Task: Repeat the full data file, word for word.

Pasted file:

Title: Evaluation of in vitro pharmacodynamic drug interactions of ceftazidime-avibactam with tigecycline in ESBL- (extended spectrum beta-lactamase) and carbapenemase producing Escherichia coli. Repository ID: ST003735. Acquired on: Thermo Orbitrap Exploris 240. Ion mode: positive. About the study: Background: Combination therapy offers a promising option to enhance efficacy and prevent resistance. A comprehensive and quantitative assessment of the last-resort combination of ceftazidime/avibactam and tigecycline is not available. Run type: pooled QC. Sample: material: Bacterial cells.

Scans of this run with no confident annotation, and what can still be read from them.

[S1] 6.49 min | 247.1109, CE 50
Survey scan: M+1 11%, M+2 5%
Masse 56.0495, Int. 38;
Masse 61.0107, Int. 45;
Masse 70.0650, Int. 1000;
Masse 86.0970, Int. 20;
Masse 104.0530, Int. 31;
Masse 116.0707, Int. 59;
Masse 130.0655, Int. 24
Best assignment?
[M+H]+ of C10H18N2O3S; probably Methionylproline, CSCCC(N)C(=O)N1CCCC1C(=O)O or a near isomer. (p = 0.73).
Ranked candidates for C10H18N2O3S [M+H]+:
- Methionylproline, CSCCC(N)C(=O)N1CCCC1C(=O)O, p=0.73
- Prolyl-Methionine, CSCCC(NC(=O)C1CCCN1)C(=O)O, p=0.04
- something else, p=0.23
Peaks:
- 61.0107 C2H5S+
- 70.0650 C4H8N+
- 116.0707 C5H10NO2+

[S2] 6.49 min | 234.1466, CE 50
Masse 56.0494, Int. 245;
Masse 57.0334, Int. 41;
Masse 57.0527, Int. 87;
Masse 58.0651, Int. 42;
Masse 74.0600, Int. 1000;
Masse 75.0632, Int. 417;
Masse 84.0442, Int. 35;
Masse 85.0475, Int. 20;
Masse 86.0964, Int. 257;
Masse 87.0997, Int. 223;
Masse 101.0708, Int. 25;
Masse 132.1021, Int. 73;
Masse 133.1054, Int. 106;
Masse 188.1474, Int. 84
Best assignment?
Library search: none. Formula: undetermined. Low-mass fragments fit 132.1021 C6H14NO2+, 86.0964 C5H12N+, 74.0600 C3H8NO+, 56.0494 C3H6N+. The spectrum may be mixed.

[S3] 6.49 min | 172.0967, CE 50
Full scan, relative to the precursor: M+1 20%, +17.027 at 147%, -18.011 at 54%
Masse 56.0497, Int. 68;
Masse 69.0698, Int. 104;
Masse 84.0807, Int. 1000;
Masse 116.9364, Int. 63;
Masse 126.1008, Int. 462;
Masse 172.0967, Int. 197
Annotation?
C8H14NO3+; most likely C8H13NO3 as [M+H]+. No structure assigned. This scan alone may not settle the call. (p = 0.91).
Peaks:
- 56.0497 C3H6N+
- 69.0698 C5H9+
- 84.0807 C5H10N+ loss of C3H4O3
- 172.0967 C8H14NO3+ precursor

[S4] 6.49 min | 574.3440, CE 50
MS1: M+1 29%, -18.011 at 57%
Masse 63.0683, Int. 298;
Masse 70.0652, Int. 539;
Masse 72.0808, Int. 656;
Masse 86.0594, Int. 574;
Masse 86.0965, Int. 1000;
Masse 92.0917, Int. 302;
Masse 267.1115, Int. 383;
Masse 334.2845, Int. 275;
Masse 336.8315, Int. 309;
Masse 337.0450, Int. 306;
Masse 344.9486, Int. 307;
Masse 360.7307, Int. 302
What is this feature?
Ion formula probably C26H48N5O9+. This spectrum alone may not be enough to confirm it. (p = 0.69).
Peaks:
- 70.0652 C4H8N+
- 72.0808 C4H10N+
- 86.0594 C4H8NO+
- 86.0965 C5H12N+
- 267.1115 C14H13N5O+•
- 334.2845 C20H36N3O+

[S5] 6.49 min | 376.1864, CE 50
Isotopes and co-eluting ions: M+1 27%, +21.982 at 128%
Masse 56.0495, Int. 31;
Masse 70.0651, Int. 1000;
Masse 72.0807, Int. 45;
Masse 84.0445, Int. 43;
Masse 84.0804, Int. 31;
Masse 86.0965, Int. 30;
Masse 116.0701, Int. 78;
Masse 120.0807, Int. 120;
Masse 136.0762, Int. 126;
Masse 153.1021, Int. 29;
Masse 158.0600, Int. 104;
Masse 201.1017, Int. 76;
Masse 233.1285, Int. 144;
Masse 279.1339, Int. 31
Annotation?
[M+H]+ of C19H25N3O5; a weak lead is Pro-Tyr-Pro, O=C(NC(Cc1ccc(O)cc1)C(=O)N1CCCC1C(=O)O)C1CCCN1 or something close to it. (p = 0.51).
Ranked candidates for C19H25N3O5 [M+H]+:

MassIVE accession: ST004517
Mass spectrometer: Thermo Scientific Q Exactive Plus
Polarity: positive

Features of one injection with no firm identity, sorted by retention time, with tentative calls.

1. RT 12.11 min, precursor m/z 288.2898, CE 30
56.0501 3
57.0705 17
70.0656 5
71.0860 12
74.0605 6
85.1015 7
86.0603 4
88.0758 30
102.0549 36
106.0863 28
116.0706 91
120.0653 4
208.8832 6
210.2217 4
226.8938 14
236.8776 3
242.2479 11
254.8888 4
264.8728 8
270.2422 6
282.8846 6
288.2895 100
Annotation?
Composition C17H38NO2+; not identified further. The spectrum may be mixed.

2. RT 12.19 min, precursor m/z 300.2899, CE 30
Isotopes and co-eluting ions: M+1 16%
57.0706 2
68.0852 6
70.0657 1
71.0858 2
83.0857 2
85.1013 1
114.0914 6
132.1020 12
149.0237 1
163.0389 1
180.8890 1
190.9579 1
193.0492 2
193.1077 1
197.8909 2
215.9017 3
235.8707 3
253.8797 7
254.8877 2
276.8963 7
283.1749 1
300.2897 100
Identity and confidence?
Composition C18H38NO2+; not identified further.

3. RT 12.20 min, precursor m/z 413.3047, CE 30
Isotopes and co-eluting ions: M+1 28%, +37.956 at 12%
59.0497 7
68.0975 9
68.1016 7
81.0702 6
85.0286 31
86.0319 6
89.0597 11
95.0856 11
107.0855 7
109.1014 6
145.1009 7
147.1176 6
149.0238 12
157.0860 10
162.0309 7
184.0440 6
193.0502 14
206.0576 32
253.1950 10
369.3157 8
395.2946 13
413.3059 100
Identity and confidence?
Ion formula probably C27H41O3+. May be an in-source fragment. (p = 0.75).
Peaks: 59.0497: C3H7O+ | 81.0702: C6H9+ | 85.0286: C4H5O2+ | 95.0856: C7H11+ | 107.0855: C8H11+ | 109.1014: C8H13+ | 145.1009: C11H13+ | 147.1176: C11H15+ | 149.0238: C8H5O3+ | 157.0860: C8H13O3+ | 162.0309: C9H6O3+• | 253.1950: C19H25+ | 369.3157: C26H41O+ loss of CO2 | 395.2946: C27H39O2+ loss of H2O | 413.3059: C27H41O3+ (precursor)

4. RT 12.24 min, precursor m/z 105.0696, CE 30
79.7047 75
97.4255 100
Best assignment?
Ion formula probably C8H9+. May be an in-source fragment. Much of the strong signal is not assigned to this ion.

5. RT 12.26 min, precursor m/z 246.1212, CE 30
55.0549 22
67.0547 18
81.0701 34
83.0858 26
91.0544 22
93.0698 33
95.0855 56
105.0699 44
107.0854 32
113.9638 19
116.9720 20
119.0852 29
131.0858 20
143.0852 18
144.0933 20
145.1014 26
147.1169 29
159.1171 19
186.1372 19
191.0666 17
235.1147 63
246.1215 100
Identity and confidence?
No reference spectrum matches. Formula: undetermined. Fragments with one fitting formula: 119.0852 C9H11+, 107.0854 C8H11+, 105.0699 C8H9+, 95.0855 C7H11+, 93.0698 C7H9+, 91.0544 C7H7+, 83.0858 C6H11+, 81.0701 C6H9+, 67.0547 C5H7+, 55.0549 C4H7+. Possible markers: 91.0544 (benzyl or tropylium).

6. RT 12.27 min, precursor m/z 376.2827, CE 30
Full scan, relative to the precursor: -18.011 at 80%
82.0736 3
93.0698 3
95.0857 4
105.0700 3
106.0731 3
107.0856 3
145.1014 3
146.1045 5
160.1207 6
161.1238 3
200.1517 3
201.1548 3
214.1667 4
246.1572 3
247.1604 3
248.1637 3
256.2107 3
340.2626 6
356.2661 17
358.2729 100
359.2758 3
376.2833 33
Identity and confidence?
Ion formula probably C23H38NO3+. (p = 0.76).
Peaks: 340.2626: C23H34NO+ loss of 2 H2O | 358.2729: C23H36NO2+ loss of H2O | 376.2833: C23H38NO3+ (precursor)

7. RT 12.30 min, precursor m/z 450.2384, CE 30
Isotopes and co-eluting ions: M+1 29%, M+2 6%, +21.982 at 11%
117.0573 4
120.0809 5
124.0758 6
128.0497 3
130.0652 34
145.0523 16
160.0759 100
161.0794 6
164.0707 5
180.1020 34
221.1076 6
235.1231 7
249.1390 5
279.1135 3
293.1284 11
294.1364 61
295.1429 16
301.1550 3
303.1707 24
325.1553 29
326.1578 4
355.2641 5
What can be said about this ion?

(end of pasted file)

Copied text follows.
Title: Evaluation of in vitro pharmacodynamic drug interactions of ceftazidime-avibactam with tigecycline in ESBL- (extended spectrum beta-lactamase) and carbapenemase producing Escherichia coli. Repository ID: ST003735. Acquired on: Thermo Orbitrap Exploris 240. Ion mode: positive. About the study: Background: Combination therapy offers a promising option to enhance efficacy and prevent resistance. A comprehensive and quantitative assessment of the last-resort combination of ceftazidime/avibactam and tigecycline is not available. Run type: pooled QC. Sample: material: Bacterial cells.

Scans of this run with no confident annotation, and what can still be read from them.

[S1] 6.49 min | 247.1109, CE 50
Survey scan: M+1 11%, M+2 5%
Masse 56.0495, Int. 38;
Masse 61.0107, Int. 45;
Masse 70.0650, Int. 1000;
Masse 86.0970, Int. 20;
Masse 104.0530, Int. 31;
Masse 116.0707, Int. 59;
Masse 130.0655, Int. 24
Best assignment?
[M+H]+ of C10H18N2O3S; probably Methionylproline, CSCCC(N)C(=O)N1CCCC1C(=O)O or a near isomer. (p = 0.73).
Ranked candidates for C10H18N2O3S [M+H]+:
- Methionylproline, CSCCC(N)C(=O)N1CCCC1C(=O)O, p=0.73
- Prolyl-Methionine, CSCCC(NC(=O)C1CCCN1)C(=O)O, p=0.04
- something else, p=0.23
Peaks:
- 61.0107 C2H5S+
- 70.0650 C4H8N+
- 116.0707 C5H10NO2+

[S2] 6.49 min | 234.1466, CE 50
Masse 56.0494, Int. 245;
Masse 57.0334, Int. 41;
Masse 57.0527, Int. 87;
Masse 58.0651, Int. 42;
Masse 74.0600, Int. 1000;
Masse 75.0632, Int. 417;
Masse 84.0442, Int. 35;
Masse 85.0475, Int. 20;
Masse 86.0964, Int. 257;
Masse 87.0997, Int. 223;
Masse 101.0708, Int. 25;
Masse 132.1021, Int. 73;
Masse 133.1054, Int. 106;
Masse 188.1474, Int. 84
Best assignment?
Library search: none. Formula: undetermined. Low-mass fragments fit 132.1021 C6H14NO2+, 86.0964 C5H12N+, 74.0600 C3H8NO+, 56.0494 C3H6N+. The spectrum may be mixed.

[S3] 6.49 min | 172.0967, CE 50
Full scan, relative to the precursor: M+1 20%, +17.027 at 147%, -18.011 at 54%
Masse 56.0497, Int. 68;
Masse 69.0698, Int. 104;
Masse 84.0807, Int. 1000;
Masse 116.9364, Int. 63;
Masse 126.1008, Int. 462;
Masse 172.0967, Int. 197
Annotation?
C8H14NO3+; most likely C8H13NO3 as [M+H]+. No structure assigned. This scan alone may not settle the call. (p = 0.91).
Peaks:
- 56.0497 C3H6N+
- 69.0698 C5H9+
- 84.0807 C5H10N+ loss of C3H4O3
- 172.0967 C8H14NO3+ precursor

[S4] 6.49 min | 574.3440, CE 50
MS1: M+1 29%, -18.011 at 57%
Masse 63.0683, Int. 298;
Masse 70.0652, Int. 539;
Masse 72.0808, Int. 656;
Masse 86.0594, Int. 574;
Masse 86.0965, Int. 1000;
Masse 92.0917, Int. 302;
Masse 267.1115, Int. 383;
Masse 334.2845, Int. 275;
Masse 336.8315, Int. 309;
Masse 337.0450, Int. 306;
Masse 344.9486, Int. 307;
Masse 360.7307, Int. 302
What is this feature?
Ion formula probably C26H48N5O9+. This spectrum alone may not be enough to confirm it. (p = 0.69).
Peaks:
- 70.0652 C4H8N+
- 72.0808 C4H10N+
- 86.0594 C4H8NO+
- 86.0965 C5H12N+
- 267.1115 C14H13N5O+•
- 334.2845 C20H36N3O+

[S5] 6.49 min | 376.1864, CE 50
Isotopes and co-eluting ions: M+1 27%, +21.982 at 128%
Masse 56.0495, Int. 31;
Masse 70.0651, Int. 1000;
Masse 72.0807, Int. 45;
Masse 84.0445, Int. 43;
Masse 84.0804, Int. 31;
Masse 86.0965, Int. 30;
Masse 116.0701, Int. 78;
Masse 120.0807, Int. 120;
Masse 136.0762, Int. 126;
Masse 153.1021, Int. 29;
Masse 158.0600, Int. 104;
Masse 201.1017, Int. 76;
Masse 233.1285, Int. 144;
Masse 279.1339, Int. 31
Annotation?
[M+H]+ of C19H25N3O5; a weak lead is Pro-Tyr-Pro, O=C(NC(Cc1ccc(O)cc1)C(=O)N1CCCC1C(=O)O)C1CCCN1 or something close to it. (p = 0.51).
Ranked candidates for C19H25N3O5 [M+H]+:

MassIVE accession: ST004517
Mass spectrometer: Thermo Scientific Q Exactive Plus
Polarity: positive

Features of one injection with no firm identity, sorted by retention time, with tentative calls.

1. RT 12.11 min, precursor m/z 288.2898, CE 30
56.0501 3
57.0705 17
70.0656 5
71.0860 12
74.0605 6
85.1015 7
86.0603 4
88.0758 30
102.0549 36
106.0863 28
116.0706 91
120.0653 4
208.8832 6
210.2217 4
226.8938 14
236.8776 3
242.2479 11
254.8888 4
264.8728 8
270.2422 6
282.8846 6
288.2895 100
Annotation?
Composition C17H38NO2+; not identified further. The spectrum may be mixed.

2. RT 12.19 min, precursor m/z 300.2899, CE 30
Isotopes and co-eluting ions: M+1 16%
57.0706 2
68.0852 6
70.0657 1
71.0858 2
83.0857 2
85.1013 1
114.0914 6
132.1020 12
149.0237 1
163.0389 1
180.8890 1
190.9579 1
193.0492 2
193.1077 1
197.8909 2
215.9017 3
235.8707 3
253.8797 7
254.8877 2
276.8963 7
283.1749 1
300.2897 100
Identity and confidence?
Composition C18H38NO2+; not identified further.

3. RT 12.20 min, precursor m/z 413.3047, CE 30
Isotopes and co-eluting ions: M+1 28%, +37.956 at 12%
59.0497 7
68.0975 9
68.1016 7
81.0702 6
85.0286 31
86.0319 6
89.0597 11
95.0856 11
107.0855 7
109.1014 6
145.1009 7
147.1176 6
149.0238 12
157.0860 10
162.0309 7
184.0440 6
193.0502 14
206.0576 32
253.1950 10
369.3157 8
395.2946 13
413.3059 100
Identity and confidence?
Ion formula probably C27H41O3+. May be an in-source fragment. (p = 0.75).
Peaks: 59.0497: C3H7O+ | 81.0702: C6H9+ | 85.0286: C4H5O2+ | 95.0856: C7H11+ | 107.0855: C8H11+ | 109.1014: C8H13+ | 145.1009: C11H13+ | 147.1176: C11H15+ | 149.0238: C8H5O3+ | 157.0860: C8H13O3+ | 162.0309: C9H6O3+• | 253.1950: C19H25+ | 369.3157: C26H41O+ loss of CO2 | 395.2946: C27H39O2+ loss of H2O | 413.3059: C27H41O3+ (precursor)

4. RT 12.24 min, precursor m/z 105.0696, CE 30
79.7047 75
97.4255 100
Best assignment?
Ion formula probably C8H9+. May be an in-source fragment. Much of the strong signal is not assigned to this ion.

5. RT 12.26 min, precursor m/z 246.1212, CE 30
55.0549 22
67.0547 18
81.0701 34
83.0858 26
91.0544 22
93.0698 33
95.0855 56
105.0699 44
107.0854 32
113.9638 19
116.9720 20
119.0852 29
131.0858 20
143.0852 18
144.0933 20
145.1014 26
147.1169 29
159.1171 19
186.1372 19
191.0666 17
235.1147 63
246.1215 100
Identity and confidence?
No reference spectrum matches. Formula: undetermined. Fragments with one fitting formula: 119.0852 C9H11+, 107.0854 C8H11+, 105.0699 C8H9+, 95.0855 C7H11+, 93.0698 C7H9+, 91.0544 C7H7+, 83.0858 C6H11+, 81.0701 C6H9+, 67.0547 C5H7+, 55.0549 C4H7+. Possible markers: 91.0544 (benzyl or tropylium).

6. RT 12.27 min, precursor m/z 376.2827, CE 30
Full scan, relative to the precursor: -18.011 at 80%
82.0736 3
93.0698 3
95.0857 4
105.0700 3
106.0731 3
107.0856 3
145.1014 3
146.1045 5
160.1207 6
161.1238 3
200.1517 3
201.1548 3
214.1667 4
246.1572 3
247.1604 3
248.1637 3
256.2107 3
340.2626 6
356.2661 17
358.2729 100
359.2758 3
376.2833 33
Identity and confidence?
Ion formula probably C23H38NO3+. (p = 0.76).
Peaks: 340.2626: C23H34NO+ loss of 2 H2O | 358.2729: C23H36NO2+ loss of H2O | 376.2833: C23H38NO3+ (precursor)

7. RT 12.30 min, precursor m/z 450.2384, CE 30
Isotopes and co-eluting ions: M+1 29%, M+2 6%, +21.982 at 11%
117.0573 4
120.0809 5
124.0758 6
128.0497 3
130.0652 34
145.0523 16
160.0759 100
161.0794 6
164.0707 5
180.1020 34
221.1076 6
235.1231 7
249.1390 5
279.1135 3
293.1284 11
294.1364 61
295.1429 16
301.1550 3
303.1707 24
325.1553 29
326.1578 4
355.2641 5
What can be said about this ion?